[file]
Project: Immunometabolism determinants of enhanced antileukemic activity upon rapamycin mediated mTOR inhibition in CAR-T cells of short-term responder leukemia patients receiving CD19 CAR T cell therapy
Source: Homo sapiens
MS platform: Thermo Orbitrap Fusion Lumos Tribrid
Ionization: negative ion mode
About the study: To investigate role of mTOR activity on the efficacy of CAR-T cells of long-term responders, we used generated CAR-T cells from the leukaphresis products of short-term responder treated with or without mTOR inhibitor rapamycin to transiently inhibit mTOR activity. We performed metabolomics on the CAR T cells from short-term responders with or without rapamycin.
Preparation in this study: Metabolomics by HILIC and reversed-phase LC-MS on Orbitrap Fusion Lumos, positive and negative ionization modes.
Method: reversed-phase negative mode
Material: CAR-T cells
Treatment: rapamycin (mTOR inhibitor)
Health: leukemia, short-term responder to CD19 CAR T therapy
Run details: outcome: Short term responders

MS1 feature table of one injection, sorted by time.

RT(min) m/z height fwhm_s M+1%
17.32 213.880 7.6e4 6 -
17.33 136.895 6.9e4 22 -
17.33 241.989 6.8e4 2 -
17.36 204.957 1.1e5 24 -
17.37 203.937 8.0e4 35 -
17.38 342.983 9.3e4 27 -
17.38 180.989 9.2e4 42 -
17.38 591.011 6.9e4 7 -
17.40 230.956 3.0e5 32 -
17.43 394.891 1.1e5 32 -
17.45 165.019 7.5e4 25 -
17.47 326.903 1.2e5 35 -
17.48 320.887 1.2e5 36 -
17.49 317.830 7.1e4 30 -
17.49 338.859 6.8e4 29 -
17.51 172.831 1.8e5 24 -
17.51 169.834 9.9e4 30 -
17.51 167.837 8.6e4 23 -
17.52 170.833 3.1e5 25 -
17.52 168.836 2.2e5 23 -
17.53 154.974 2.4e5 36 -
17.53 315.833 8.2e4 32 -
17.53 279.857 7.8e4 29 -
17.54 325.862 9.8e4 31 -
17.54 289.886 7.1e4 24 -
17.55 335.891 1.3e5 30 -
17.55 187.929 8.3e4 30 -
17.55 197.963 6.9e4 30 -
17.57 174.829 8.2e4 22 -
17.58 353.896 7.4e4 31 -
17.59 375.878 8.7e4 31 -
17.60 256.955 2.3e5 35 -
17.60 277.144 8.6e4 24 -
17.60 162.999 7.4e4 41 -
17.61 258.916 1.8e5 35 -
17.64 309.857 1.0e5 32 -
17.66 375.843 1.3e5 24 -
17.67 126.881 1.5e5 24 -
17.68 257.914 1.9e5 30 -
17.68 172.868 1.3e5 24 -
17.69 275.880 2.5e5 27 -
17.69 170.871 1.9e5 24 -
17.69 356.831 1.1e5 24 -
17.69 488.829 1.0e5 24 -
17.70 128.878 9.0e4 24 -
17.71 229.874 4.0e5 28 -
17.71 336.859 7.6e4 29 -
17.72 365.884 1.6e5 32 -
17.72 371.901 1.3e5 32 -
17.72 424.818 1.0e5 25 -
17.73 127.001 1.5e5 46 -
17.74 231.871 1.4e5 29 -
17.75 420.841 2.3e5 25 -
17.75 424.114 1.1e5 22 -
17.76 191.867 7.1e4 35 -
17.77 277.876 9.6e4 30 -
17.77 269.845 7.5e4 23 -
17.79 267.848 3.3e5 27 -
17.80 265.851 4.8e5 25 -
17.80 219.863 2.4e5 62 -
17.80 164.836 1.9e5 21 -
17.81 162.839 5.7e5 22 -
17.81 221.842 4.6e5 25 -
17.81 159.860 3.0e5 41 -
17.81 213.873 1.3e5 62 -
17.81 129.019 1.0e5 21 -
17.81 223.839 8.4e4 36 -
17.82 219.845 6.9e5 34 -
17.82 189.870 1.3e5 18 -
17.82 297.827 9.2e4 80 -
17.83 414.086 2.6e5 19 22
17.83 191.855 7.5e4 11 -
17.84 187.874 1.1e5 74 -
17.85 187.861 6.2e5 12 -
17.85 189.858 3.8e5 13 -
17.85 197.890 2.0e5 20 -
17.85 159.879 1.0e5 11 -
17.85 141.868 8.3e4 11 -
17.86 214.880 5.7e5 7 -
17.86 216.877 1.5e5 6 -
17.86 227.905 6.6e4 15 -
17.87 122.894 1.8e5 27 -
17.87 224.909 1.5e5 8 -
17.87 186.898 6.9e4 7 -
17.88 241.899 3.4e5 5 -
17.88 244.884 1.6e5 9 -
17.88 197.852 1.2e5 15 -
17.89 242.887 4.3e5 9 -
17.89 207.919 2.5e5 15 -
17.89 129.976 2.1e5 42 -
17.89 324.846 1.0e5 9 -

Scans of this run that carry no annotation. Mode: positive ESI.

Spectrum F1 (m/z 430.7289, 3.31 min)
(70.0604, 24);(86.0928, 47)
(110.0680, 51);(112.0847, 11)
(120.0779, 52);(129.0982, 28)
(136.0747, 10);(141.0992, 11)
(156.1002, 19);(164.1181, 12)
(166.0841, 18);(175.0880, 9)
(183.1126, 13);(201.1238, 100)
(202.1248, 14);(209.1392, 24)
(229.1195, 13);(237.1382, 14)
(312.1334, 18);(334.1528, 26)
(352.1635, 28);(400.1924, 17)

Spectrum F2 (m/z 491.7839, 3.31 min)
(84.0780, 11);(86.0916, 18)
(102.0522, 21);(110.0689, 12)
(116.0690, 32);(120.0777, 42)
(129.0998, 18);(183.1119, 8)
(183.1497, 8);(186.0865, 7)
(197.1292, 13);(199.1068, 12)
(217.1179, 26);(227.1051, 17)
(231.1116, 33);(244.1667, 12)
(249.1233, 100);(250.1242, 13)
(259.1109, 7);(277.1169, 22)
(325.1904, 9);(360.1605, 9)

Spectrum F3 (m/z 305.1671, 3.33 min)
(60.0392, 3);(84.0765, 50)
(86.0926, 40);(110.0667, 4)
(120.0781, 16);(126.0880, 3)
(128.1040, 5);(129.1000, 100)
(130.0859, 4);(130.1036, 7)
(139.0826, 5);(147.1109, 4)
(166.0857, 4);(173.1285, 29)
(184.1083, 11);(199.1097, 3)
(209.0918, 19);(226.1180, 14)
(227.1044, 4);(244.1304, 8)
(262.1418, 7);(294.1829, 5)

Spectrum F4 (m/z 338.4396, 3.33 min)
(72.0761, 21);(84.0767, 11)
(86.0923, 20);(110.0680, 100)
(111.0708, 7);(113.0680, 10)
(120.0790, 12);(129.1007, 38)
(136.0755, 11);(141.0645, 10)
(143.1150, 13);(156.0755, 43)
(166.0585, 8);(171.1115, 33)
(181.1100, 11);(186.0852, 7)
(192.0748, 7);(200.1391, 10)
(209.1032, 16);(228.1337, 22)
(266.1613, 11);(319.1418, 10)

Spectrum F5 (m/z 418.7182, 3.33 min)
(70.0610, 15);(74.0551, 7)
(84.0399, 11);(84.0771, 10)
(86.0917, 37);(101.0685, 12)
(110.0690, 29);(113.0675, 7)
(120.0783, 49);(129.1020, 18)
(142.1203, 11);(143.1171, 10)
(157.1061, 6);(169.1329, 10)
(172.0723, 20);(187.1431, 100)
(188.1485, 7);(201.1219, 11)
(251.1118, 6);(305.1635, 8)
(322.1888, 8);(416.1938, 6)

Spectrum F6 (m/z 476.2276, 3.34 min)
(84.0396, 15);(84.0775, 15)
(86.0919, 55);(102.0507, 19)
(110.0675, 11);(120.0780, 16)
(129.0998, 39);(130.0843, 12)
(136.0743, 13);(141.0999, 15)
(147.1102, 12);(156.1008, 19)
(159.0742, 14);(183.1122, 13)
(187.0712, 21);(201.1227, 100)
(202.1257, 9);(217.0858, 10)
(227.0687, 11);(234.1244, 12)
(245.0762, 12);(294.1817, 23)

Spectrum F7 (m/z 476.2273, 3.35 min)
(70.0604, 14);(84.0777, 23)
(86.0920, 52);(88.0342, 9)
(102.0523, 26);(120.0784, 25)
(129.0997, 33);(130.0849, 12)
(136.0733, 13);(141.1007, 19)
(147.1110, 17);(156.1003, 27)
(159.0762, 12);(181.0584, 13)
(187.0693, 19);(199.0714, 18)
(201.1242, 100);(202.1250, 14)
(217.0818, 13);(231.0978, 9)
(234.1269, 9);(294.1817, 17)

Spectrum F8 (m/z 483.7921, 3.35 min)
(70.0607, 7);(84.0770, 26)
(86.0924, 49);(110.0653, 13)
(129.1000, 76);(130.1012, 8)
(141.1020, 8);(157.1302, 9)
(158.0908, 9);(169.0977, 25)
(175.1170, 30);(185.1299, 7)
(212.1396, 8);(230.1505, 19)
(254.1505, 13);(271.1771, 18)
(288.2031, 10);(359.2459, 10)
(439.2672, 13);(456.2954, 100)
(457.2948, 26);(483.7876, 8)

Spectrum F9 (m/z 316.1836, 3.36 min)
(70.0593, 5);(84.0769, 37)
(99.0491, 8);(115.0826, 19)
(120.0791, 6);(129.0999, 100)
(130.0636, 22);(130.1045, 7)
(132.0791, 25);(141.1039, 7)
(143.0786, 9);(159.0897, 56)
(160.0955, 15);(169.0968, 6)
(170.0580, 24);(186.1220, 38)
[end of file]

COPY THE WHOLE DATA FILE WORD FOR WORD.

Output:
Project: Immunometabolism determinants of enhanced antileukemic activity upon rapamycin mediated mTOR inhibition in CAR-T cells of short-term responder leukemia patients receiving CD19 CAR T cell therapy
Source: Homo sapiens
MS platform: Thermo Orbitrap Fusion Lumos Tribrid
Ionization: negative ion mode
About the study: To investigate role of mTOR activity on the efficacy of CAR-T cells of long-term responders, we used generated CAR-T cells from the leukaphresis products of short-term responder treated with or without mTOR inhibitor rapamycin to transiently inhibit mTOR activity. We performed metabolomics on the CAR T cells from short-term responders with or without rapamycin.
Preparation in this study: Metabolomics by HILIC and reversed-phase LC-MS on Orbitrap Fusion Lumos, positive and negative ionization modes.
Method: reversed-phase negative mode
Material: CAR-T cells
Treatment: rapamycin (mTOR inhibitor)
Health: leukemia, short-term responder to CD19 CAR T therapy
Run details: outcome: Short term responders

MS1 feature table of one injection, sorted by time.

RT(min) m/z height fwhm_s M+1%
17.32 213.880 7.6e4 6 -
17.33 136.895 6.9e4 22 -
17.33 241.989 6.8e4 2 -
17.36 204.957 1.1e5 24 -
17.37 203.937 8.0e4 35 -
17.38 342.983 9.3e4 27 -
17.38 180.989 9.2e4 42 -
17.38 591.011 6.9e4 7 -
17.40 230.956 3.0e5 32 -
17.43 394.891 1.1e5 32 -
17.45 165.019 7.5e4 25 -
17.47 326.903 1.2e5 35 -
17.48 320.887 1.2e5 36 -
17.49 317.830 7.1e4 30 -
17.49 338.859 6.8e4 29 -
17.51 172.831 1.8e5 24 -
17.51 169.834 9.9e4 30 -
17.51 167.837 8.6e4 23 -
17.52 170.833 3.1e5 25 -
17.52 168.836 2.2e5 23 -
17.53 154.974 2.4e5 36 -
17.53 315.833 8.2e4 32 -
17.53 279.857 7.8e4 29 -
17.54 325.862 9.8e4 31 -
17.54 289.886 7.1e4 24 -
17.55 335.891 1.3e5 30 -
17.55 187.929 8.3e4 30 -
17.55 197.963 6.9e4 30 -
17.57 174.829 8.2e4 22 -
17.58 353.896 7.4e4 31 -
17.59 375.878 8.7e4 31 -
17.60 256.955 2.3e5 35 -
17.60 277.144 8.6e4 24 -
17.60 162.999 7.4e4 41 -
17.61 258.916 1.8e5 35 -
17.64 309.857 1.0e5 32 -
17.66 375.843 1.3e5 24 -
17.67 126.881 1.5e5 24 -
17.68 257.914 1.9e5 30 -
17.68 172.868 1.3e5 24 -
17.69 275.880 2.5e5 27 -
17.69 170.871 1.9e5 24 -
17.69 356.831 1.1e5 24 -
17.69 488.829 1.0e5 24 -
17.70 128.878 9.0e4 24 -
17.71 229.874 4.0e5 28 -
17.71 336.859 7.6e4 29 -
17.72 365.884 1.6e5 32 -
17.72 371.901 1.3e5 32 -
17.72 424.818 1.0e5 25 -
17.73 127.001 1.5e5 46 -
17.74 231.871 1.4e5 29 -
17.75 420.841 2.3e5 25 -
17.75 424.114 1.1e5 22 -
17.76 191.867 7.1e4 35 -
17.77 277.876 9.6e4 30 -
17.77 269.845 7.5e4 23 -
17.79 267.848 3.3e5 27 -
17.80 265.851 4.8e5 25 -
17.80 219.863 2.4e5 62 -
17.80 164.836 1.9e5 21 -
17.81 162.839 5.7e5 22 -
17.81 221.842 4.6e5 25 -
17.81 159.860 3.0e5 41 -
17.81 213.873 1.3e5 62 -
17.81 129.019 1.0e5 21 -
17.81 223.839 8.4e4 36 -
17.82 219.845 6.9e5 34 -
17.82 189.870 1.3e5 18 -
17.82 297.827 9.2e4 80 -
17.83 414.086 2.6e5 19 22
17.83 191.855 7.5e4 11 -
17.84 187.874 1.1e5 74 -
17.85 187.861 6.2e5 12 -
17.85 189.858 3.8e5 13 -
17.85 197.890 2.0e5 20 -
17.85 159.879 1.0e5 11 -
17.85 141.868 8.3e4 11 -
17.86 214.880 5.7e5 7 -
17.86 216.877 1.5e5 6 -
17.86 227.905 6.6e4 15 -
17.87 122.894 1.8e5 27 -
17.87 224.909 1.5e5 8 -
17.87 186.898 6.9e4 7 -
17.88 241.899 3.4e5 5 -
17.88 244.884 1.6e5 9 -
17.88 197.852 1.2e5 15 -
17.89 242.887 4.3e5 9 -
17.89 207.919 2.5e5 15 -
17.89 129.976 2.1e5 42 -
17.89 324.846 1.0e5 9 -

Scans of this run that carry no annotation. Mode: positive ESI.

Spectrum F1 (m/z 430.7289, 3.31 min)
(70.0604, 24);(86.0928, 47)
(110.0680, 51);(112.0847, 11)
(120.0779, 52);(129.0982, 28)
(136.0747, 10);(141.0992, 11)
(156.1002, 19);(164.1181, 12)
(166.0841, 18);(175.0880, 9)
(183.1126, 13);(201.1238, 100)
(202.1248, 14);(209.1392, 24)
(229.1195, 13);(237.1382, 14)
(312.1334, 18);(334.1528, 26)
(352.1635, 28);(400.1924, 17)

Spectrum F2 (m/z 491.7839, 3.31 min)
(84.0780, 11);(86.0916, 18)
(102.0522, 21);(110.0689, 12)
(116.0690, 32);(120.0777, 42)
(129.0998, 18);(183.1119, 8)
(183.1497, 8);(186.0865, 7)
(197.1292, 13);(199.1068, 12)
(217.1179, 26);(227.1051, 17)
(231.1116, 33);(244.1667, 12)
(249.1233, 100);(250.1242, 13)
(259.1109, 7);(277.1169, 22)
(325.1904, 9);(360.1605, 9)

Spectrum F3 (m/z 305.1671, 3.33 min)
(60.0392, 3);(84.0765, 50)
(86.0926, 40);(110.0667, 4)
(120.0781, 16);(126.0880, 3)
(128.1040, 5);(129.1000, 100)
(130.0859, 4);(130.1036, 7)
(139.0826, 5);(147.1109, 4)
(166.0857, 4);(173.1285, 29)
(184.1083, 11);(199.1097, 3)
(209.0918, 19);(226.1180, 14)
(227.1044, 4);(244.1304, 8)
(262.1418, 7);(294.1829, 5)

Spectrum F4 (m/z 338.4396, 3.33 min)
(72.0761, 21);(84.0767, 11)
(86.0923, 20);(110.0680, 100)
(111.0708, 7);(113.0680, 10)
(120.0790, 12);(129.1007, 38)
(136.0755, 11);(141.0645, 10)
(143.1150, 13);(156.0755, 43)
(166.0585, 8);(171.1115, 33)
(181.1100, 11);(186.0852, 7)
(192.0748, 7);(200.1391, 10)
(209.1032, 16);(228.1337, 22)
(266.1613, 11);(319.1418, 10)

Spectrum F5 (m/z 418.7182, 3.33 min)
(70.0610, 15);(74.0551, 7)
(84.0399, 11);(84.0771, 10)
(86.0917, 37);(101.0685, 12)
(110.0690, 29);(113.0675, 7)
(120.0783, 49);(129.1020, 18)
(142.1203, 11);(143.1171, 10)
(157.1061, 6);(169.1329, 10)
(172.0723, 20);(187.1431, 100)
(188.1485, 7);(201.1219, 11)
(251.1118, 6);(305.1635, 8)
(322.1888, 8);(416.1938, 6)

Spectrum F6 (m/z 476.2276, 3.34 min)
(84.0396, 15);(84.0775, 15)
(86.0919, 55);(102.0507, 19)
(110.0675, 11);(120.0780, 16)
(129.0998, 39);(130.0843, 12)
(136.0743, 13);(141.0999, 15)
(147.1102, 12);(156.1008, 19)
(159.0742, 14);(183.1122, 13)
(187.0712, 21);(201.1227, 100)
(202.1257, 9);(217.0858, 10)
(227.0687, 11);(234.1244, 12)
(245.0762, 12);(294.1817, 23)

Spectrum F7 (m/z 476.2273, 3.35 min)
(70.0604, 14);(84.0777, 23)
(86.0920, 52);(88.0342, 9)
(102.0523, 26);(120.0784, 25)
(129.0997, 33);(130.0849, 12)
(136.0733, 13);(141.1007, 19)
(147.1110, 17);(156.1003, 27)
(159.0762, 12);(181.0584, 13)
(187.0693, 19);(199.0714, 18)
(201.1242, 100);(202.1250, 14)
(217.0818, 13);(231.0978, 9)
(234.1269, 9);(294.1817, 17)

Spectrum F8 (m/z 483.7921, 3.35 min)
(70.0607, 7);(84.0770, 26)
(86.0924, 49);(110.0653, 13)
(129.1000, 76);(130.1012, 8)
(141.1020, 8);(157.1302, 9)
(158.0908, 9);(169.0977, 25)
(175.1170, 30);(185.1299, 7)
(212.1396, 8);(230.1505, 19)
(254.1505, 13);(271.1771, 18)
(288.2031, 10);(359.2459, 10)
(439.2672, 13);(456.2954, 100)
(457.2948, 26);(483.7876, 8)

Spectrum F9 (m/z 316.1836, 3.36 min)
(70.0593, 5);(84.0769, 37)
(99.0491, 8);(115.0826, 19)
(120.0791, 6);(129.0999, 100)
(130.0636, 22);(130.1045, 7)
(132.0791, 25);(141.1039, 7)
(143.0786, 9);(159.0897, 56)
(160.0955, 15);(169.0968, 6)
(170.0580, 24);(186.1220, 38)